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Blizzard breaks silence on Hong Kong Hearthstone controversy, reduces punishment on banned player

Blizzard Entertainment is shortening its suspension of Hearthstone player Chung “blitzchung” Ng Wai to six months, Blizzard president J. Allen Brack announced tonight. The developer will no longer strip Chung of his earnings, and both fired casters will have their suspensions reduced to six months, too.

The Irvine-based developer has been under intense scrutiny, including internal criticism from staff, after it suspended Chung on Oct. 8 for expressing support for ongoing protests in Hong Kong during a Hearthstone broadcast. Brack said in his statement that Chung broke the rules by using his interview to “make a statement about the situation in Hong Kong.” He added that Chung’s views were “not a factor” in its decision. “I want to be clear: our relationships in China had no influence on our decision,” he wrote.

He continued: “If this had been the opposing viewpoint delivered in the same divisive and deliberate way, we would have felt and acted the same.”

Here’s an excerpt of Brack’s statement:

Over the past few days, many players, casters, esports fans, and employees have expressed concerns about how we determined the penalties. We’ve had a chance to pause, to listen to our community, and to reflect on what we could have done better. In hindsight, our process wasn’t adequate, and we reacted too quickly.

We want to ensure that we maintain a safe and inclusive environment for all our players, and that our rules and processes are clear. All of this is in service of another important Blizzard value—Play Nice; Play Fair.

In the tournament itself blitzchung *played* fair. We now believe he should receive his prizing. We understand that for some this is not about the prize, and perhaps for others it is disrespectful to even discuss it. That is not our intention.

Chung’s initial suspension came after winning a Hearthstone Grandmasters match against South Korean player Jang “DawN” Hyun Jae on Oct. 6. In his post-game interview, Chung appeared on stream wearing a gas mask and shouted “Liberate Hong Kong, revolution of our time.” The broadcast quickly cut away from the interview and Blizzard later pulled the video offline. On Oct. 8, it announced its decision to suspend Chung, strip him of his prize winnings, and to fire two Taiwanese casters that hosted the interview.

Following the suspension, Chung told Polygon he knew there would be “negative consequences,” but that he wanted to “contribute to the protest [Hong Kong is] having right now.”

Critics accused Blizzard of folding to Chinese interests, whether that’s Chinese media company Tencent’s 4.9 percent stake in Activision Blizzard — which is worth around $2.5 billion, according to financial website The Motley Fool — or its desire to capitalize on the large Chinese gaming market.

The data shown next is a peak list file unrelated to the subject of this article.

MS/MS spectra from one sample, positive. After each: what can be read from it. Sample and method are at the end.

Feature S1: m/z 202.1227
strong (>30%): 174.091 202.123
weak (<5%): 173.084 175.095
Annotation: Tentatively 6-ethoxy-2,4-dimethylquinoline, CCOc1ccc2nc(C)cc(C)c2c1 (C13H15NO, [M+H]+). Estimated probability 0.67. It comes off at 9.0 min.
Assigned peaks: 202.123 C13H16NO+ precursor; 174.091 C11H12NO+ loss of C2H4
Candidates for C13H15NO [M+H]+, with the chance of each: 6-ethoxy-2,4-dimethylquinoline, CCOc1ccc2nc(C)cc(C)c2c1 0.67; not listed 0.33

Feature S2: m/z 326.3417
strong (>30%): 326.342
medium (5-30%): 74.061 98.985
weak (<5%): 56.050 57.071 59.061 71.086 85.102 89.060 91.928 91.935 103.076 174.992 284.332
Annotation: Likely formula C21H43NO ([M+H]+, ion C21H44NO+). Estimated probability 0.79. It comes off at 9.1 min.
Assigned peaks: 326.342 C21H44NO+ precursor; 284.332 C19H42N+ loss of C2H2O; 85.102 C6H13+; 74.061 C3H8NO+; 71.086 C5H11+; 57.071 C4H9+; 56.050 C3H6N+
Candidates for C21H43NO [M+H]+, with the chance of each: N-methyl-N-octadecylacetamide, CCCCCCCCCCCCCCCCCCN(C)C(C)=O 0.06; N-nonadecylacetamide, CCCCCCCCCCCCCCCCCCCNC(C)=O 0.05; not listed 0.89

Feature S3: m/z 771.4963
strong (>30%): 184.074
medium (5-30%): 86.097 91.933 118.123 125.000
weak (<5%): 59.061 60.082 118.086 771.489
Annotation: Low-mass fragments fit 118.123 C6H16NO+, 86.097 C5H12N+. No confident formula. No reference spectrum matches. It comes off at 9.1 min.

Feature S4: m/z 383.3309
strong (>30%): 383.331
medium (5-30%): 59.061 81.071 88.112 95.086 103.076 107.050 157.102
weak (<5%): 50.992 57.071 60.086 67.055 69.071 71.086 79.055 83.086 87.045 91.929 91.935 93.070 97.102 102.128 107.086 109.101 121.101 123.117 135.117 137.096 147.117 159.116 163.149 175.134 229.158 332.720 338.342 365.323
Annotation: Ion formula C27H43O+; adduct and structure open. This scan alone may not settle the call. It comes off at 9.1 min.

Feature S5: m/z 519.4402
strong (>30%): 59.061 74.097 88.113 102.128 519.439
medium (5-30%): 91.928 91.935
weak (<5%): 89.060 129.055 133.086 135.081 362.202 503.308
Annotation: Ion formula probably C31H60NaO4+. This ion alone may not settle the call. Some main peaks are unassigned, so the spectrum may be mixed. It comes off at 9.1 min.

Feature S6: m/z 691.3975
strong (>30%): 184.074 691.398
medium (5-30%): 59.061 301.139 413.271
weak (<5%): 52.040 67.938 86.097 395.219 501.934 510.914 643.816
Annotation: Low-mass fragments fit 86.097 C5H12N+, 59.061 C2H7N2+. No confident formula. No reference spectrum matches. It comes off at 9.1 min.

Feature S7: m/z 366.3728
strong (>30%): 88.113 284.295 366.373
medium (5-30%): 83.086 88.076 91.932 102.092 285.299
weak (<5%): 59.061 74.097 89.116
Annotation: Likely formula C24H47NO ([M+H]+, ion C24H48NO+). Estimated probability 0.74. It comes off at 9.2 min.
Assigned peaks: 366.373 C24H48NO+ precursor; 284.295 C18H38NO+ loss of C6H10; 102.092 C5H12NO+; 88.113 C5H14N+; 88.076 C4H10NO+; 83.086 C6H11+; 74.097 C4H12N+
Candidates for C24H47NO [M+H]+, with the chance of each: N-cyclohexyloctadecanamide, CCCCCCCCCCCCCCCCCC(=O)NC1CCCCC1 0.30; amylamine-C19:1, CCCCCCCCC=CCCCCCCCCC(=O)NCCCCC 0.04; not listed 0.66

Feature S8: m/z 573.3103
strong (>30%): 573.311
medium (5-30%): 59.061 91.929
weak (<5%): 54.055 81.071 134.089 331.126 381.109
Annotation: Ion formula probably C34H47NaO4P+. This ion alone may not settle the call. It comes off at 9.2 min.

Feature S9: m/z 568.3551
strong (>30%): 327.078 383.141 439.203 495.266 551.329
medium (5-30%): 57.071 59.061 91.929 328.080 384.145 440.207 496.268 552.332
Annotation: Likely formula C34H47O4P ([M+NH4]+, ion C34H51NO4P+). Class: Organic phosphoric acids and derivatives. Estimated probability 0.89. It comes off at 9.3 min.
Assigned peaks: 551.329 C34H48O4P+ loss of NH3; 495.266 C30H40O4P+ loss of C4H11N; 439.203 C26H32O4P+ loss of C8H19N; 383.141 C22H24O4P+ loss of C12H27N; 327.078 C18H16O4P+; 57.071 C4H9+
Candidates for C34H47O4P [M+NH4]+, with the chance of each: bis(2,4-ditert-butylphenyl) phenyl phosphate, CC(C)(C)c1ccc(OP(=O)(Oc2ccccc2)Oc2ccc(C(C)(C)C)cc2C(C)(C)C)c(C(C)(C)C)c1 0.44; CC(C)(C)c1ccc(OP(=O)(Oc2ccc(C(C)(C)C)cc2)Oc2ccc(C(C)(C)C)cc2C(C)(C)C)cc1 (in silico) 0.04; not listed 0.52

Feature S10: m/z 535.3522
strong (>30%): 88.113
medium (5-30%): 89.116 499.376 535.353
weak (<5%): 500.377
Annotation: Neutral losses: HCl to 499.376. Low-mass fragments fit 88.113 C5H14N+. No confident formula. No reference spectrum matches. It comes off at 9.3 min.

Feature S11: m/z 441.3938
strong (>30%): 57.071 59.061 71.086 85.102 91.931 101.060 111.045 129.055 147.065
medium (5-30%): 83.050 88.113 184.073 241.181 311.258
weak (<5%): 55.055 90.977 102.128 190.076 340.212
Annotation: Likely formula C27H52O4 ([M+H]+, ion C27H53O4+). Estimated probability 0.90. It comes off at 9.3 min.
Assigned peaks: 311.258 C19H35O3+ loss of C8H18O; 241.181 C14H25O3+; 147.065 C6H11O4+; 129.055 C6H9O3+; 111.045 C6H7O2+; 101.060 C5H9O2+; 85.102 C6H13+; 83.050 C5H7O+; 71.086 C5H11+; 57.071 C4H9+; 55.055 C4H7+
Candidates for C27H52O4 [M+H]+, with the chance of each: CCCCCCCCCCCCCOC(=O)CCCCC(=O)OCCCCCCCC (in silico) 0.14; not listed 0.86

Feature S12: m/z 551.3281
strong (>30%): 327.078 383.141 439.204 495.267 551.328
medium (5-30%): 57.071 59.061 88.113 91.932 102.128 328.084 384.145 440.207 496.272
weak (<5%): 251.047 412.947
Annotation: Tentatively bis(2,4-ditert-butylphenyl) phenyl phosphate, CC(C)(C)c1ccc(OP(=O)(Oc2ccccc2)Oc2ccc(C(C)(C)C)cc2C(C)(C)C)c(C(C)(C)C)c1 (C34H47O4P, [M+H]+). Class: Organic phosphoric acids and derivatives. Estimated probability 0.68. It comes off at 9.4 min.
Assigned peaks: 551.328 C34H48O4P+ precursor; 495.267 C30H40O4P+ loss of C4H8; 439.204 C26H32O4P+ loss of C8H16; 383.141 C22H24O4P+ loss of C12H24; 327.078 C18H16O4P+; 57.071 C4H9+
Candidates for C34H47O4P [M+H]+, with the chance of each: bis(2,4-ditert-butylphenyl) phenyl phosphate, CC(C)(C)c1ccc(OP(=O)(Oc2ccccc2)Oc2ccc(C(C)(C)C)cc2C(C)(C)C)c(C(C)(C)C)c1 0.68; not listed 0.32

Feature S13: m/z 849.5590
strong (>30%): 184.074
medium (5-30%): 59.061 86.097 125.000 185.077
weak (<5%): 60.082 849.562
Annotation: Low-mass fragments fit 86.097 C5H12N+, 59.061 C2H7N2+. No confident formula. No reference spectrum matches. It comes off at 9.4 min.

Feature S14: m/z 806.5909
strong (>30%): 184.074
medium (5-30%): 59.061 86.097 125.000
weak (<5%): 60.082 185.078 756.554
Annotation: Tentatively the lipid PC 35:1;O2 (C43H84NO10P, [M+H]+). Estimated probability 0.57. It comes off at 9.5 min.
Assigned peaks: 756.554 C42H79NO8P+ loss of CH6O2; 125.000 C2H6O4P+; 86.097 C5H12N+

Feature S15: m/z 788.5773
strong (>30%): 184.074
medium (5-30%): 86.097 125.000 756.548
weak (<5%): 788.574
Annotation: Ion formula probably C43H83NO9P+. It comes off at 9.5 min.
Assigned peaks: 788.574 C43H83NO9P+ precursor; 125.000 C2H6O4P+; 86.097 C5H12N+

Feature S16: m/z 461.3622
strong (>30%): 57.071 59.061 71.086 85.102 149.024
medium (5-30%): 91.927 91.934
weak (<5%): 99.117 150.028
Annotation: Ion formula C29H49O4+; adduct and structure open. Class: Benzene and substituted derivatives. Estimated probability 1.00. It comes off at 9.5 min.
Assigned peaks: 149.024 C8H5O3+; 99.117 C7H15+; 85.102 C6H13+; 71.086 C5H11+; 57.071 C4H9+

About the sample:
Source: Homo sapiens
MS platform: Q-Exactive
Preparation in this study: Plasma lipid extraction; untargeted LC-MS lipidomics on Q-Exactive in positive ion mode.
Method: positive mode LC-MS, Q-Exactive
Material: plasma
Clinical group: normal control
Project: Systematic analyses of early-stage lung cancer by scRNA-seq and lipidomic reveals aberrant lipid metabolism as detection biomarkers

Multiple Hearthstone casters stepped down from their positions in solidarity with Chung, noting that the punishment was too harsh. A collegiate Hearthstone team from American University in Washington, D.C. held up a “Free Hong Kong, boycott Blizz” sign on an official broadcast.

In the days following, Blizzard faced criticism from across the globe as consumers posted pictures of themselves uninstalling Blizzard games and cancelling World of Warcraft subscriptions. Others took to Photoshop to turn Chinese Overwatch hero Mei into a symbol of the Hong Kong protests in an effort to get Blizzard banned in China. At the Blizzard campus in Irvine, California, employees covered up plaques inscribed with the company’s values — particularly, “Think Globally” and “Every Voice Matters” — in protest of Blizzard’s response. Brack addressed these company values in his message to the community, noting that Blizzard’s actions were “causing people to question” if it was committed to those values.

Brack said Blizzard “absolutely is” committed to its values.

Blizzard’s ruling follows a similar incident involving Houston Rockets general manager Daryl Morey. Morey tweeted support for the Hong Kong protests over the weekend, just days before Blizzard’s decision to ban Chung. NBA commissioner Adam Silver said the NBA will not apologize for Morey’s tweet, though he did say he and the league are “apologetic” that people are upset, according to the Los Angeles Times. China Central Television said it will suspend preseason broadcasts of the NBA. Tencent has a reported $1.5 billion contract to stream NBA games digitally, and the company said it too will “temporarily suspend” its preseason broadcasts.

Protests have been ongoing in Hong Kong since June, when the government proposed an amendment to extradition law in the region. Hong Kong is part of the People’s Republic of China, but operates semi-autonomously. The extradition law, which has now been suspended, would have allowed suspected criminals to be extradited to China. But the tensions in Hong Kong are about more than just the bill — since the bill’s suspension, protester demands have expanded to include “universal suffrage” and an investigation into the Hong Kong police force.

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